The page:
Donald MacKillop

Donald MacKillop (Gaelic: Dòmhnall MacPhilip) (15 January 1926 - 26 August 2015) was a Scottish songwriter and poet who worked mainly in Scottish Gaelic.[1][2]

Life and careerEdit

Early lifeEdit

Donald MacKillop was born on the island of Berneray, North Uist and attended Berneray school until the age of 14. In 1941 he spent seven months as a shepherd on the island of Pabbay, Harris, which at that time was deserted except for three shepherds. This was a formative experience and he wrote a number of poems about the island. After working on Pabbay he moved to Fort William with his family and worked at the aluminium smelter in Corpach. In 1944, aged 17 he joined the Royal Navy as a boy sailor and served on the North Atlantic Convoys, on the Flower-class corvette, HMS Loosestrife.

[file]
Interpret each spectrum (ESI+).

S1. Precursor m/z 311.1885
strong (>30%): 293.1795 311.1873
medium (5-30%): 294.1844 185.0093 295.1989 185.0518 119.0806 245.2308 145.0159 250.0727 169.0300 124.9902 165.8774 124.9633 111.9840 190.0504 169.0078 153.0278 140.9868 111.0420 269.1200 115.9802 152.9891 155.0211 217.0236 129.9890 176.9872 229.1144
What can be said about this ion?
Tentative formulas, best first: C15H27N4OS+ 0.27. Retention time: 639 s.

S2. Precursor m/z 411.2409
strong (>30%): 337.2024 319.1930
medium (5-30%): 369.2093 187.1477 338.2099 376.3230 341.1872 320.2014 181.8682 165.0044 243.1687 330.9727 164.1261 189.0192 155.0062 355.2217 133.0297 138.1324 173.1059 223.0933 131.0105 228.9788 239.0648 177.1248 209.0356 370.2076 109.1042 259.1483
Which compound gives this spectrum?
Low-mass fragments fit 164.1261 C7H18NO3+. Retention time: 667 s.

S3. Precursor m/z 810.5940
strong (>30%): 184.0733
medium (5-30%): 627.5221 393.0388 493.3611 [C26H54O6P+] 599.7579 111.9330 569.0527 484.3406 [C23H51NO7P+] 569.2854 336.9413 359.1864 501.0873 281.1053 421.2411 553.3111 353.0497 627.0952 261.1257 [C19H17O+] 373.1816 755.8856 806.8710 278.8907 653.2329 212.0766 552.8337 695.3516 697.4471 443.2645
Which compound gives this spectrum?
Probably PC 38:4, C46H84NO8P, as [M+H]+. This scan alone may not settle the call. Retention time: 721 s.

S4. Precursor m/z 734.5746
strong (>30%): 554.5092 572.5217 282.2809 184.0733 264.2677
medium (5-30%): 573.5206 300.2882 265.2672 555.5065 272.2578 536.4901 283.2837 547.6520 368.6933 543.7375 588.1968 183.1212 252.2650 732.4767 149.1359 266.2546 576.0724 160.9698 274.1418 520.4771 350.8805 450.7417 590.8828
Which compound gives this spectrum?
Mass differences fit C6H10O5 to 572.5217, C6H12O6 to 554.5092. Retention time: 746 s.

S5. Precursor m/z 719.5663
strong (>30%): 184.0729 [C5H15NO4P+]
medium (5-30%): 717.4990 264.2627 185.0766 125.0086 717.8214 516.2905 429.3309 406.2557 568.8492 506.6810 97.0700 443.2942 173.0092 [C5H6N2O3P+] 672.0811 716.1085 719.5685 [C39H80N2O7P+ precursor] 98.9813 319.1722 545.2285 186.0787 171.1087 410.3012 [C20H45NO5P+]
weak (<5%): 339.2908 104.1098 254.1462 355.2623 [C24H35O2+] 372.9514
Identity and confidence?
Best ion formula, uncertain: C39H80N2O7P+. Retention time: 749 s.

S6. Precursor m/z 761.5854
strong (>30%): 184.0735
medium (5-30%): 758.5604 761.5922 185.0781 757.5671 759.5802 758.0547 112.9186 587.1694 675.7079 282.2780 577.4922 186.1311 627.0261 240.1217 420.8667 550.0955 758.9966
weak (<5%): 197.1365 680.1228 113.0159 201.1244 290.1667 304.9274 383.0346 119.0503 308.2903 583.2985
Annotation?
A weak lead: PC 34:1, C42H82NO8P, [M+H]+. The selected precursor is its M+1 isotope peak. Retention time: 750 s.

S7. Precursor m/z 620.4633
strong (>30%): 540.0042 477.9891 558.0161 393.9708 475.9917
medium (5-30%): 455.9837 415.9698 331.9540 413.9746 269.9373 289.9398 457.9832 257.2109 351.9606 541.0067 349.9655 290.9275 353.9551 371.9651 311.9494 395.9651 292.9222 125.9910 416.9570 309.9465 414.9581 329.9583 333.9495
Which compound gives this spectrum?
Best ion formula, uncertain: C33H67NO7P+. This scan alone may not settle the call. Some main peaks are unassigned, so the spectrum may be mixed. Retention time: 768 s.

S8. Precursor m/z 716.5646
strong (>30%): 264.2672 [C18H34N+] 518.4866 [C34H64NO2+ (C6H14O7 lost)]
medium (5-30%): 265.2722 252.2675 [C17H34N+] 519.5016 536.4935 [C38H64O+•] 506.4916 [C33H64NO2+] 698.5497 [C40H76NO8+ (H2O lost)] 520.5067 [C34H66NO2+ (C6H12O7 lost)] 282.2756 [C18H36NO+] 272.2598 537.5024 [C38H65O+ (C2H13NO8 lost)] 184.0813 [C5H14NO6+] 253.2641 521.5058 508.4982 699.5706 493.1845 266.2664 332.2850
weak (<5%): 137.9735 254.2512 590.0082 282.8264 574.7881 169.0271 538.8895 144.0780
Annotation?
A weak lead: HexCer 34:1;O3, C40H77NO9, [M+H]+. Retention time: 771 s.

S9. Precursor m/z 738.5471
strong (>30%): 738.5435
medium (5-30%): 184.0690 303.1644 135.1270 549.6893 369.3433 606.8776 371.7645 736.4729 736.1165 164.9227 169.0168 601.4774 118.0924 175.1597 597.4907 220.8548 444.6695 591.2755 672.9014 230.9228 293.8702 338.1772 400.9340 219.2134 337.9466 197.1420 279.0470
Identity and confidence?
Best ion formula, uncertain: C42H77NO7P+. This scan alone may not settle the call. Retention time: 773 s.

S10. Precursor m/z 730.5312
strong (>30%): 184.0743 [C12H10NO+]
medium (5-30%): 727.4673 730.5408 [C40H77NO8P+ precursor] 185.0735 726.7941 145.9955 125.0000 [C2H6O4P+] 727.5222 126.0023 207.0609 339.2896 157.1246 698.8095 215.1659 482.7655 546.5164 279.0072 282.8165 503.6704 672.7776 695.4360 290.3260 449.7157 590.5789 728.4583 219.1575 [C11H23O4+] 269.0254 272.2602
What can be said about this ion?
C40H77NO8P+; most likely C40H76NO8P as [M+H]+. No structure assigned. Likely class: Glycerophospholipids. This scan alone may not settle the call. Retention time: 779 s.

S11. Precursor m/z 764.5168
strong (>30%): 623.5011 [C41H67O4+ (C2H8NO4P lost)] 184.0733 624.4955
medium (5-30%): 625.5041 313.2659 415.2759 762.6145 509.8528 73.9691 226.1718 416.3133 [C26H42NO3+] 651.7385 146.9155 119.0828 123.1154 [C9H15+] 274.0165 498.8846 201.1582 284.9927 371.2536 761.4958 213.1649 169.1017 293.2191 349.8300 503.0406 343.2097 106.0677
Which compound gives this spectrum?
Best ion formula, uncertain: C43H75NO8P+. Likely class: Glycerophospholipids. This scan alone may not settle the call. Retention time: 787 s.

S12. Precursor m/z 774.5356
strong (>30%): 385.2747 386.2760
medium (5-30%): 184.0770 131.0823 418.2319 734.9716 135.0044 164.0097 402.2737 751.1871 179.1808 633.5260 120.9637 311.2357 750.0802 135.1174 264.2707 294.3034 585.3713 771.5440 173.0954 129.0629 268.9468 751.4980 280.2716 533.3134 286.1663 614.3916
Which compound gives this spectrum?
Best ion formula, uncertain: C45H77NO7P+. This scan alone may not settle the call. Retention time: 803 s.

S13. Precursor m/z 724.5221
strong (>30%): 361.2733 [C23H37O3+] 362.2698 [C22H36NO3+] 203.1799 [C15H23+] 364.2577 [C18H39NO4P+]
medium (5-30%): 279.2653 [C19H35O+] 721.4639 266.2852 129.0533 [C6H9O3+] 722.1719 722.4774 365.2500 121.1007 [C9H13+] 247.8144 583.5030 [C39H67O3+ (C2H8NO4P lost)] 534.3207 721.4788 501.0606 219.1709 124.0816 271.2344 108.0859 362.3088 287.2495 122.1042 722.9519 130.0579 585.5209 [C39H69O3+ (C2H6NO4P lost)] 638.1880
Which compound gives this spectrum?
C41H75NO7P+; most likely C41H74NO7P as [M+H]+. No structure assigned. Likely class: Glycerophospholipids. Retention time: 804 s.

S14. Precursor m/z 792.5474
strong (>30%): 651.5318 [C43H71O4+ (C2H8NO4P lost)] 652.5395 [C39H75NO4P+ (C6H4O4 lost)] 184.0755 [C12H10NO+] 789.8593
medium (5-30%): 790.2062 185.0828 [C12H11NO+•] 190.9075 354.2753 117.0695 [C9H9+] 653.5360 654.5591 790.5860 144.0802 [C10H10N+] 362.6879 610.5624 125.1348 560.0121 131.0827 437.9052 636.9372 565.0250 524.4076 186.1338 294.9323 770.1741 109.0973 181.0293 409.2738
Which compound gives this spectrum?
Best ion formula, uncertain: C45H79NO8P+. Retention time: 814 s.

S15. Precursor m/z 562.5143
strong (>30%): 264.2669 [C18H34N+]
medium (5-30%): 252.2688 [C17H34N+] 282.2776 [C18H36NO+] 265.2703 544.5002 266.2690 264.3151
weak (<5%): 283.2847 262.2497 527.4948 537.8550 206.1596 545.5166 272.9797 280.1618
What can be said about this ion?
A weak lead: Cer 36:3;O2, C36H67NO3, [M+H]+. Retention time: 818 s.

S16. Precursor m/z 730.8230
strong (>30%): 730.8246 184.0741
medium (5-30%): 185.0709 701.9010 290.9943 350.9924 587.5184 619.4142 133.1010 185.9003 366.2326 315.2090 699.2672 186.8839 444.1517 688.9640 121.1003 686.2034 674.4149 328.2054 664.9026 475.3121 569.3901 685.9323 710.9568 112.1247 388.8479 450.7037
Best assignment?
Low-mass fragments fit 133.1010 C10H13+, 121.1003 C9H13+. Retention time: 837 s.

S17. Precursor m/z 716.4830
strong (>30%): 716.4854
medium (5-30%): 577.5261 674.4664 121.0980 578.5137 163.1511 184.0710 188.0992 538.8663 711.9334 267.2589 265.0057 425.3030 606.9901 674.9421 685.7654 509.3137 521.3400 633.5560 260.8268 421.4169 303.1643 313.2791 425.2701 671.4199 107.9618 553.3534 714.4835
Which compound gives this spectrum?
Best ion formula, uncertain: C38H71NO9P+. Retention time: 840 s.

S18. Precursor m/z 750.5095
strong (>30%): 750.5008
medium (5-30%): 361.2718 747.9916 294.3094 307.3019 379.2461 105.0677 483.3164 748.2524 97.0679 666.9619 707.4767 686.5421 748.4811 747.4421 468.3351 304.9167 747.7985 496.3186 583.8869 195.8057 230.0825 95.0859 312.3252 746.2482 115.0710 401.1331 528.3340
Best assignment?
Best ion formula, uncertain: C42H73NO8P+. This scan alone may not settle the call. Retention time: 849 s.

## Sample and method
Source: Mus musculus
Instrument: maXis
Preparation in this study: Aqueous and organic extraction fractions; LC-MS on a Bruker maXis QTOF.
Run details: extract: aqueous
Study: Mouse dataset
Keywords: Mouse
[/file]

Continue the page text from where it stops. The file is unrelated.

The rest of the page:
CareerEdit

In 1950, MacKillop joined the Strathclyde Police force where he worked for 25 years in the Maryhill division.

WorksEdit

He is best known for "Coille an Fhàsaich" (The Wilderness Wood), a song that won the new song competition at the Pan Celtic Festival in Killearney in 1975. Another song, "Dualchas" (Heredity), was selected as the Scottish entrant in the festival in 1976. The song "Rosan" (Roses), written for his first wife, is sung by Anne Lorne Gillies on the album Gaelic Women.

ThemesEdit

Depopulated communities feature throughout MacKillop's work. "Coille an Fhàsaich", written from the point of view of his first wife, who was from the island of Skye, describes a deserted landscape marked by ruined houses. The poem "Tilleadh a Hirt" (Returning to St. Kilda) tells of a St. Kildan returning to a cleared island post-evacuation, and another poem, "Eilean Phabaigh" (Island of Pabbay) portrays an island where the people "went not of their own free will".

ReferencesEdit

  1. ^ MacPhilip, Dòmhnall (2008). Gillies, Anne Lorne (ed.). Coille an Fhàsaich: the Gaelic songs and poems of Donald MacKillop. Dunlop: Brìgh. ISBN 978-0-9560-8770-6.
  2. ^ "Coille an Fhàsaich book launch eagerly awaited on Berneray". The Gaelic Arts Portal. 24 February 2009. Archived from the original on 26 January 2014. Retrieved 26 January 2014.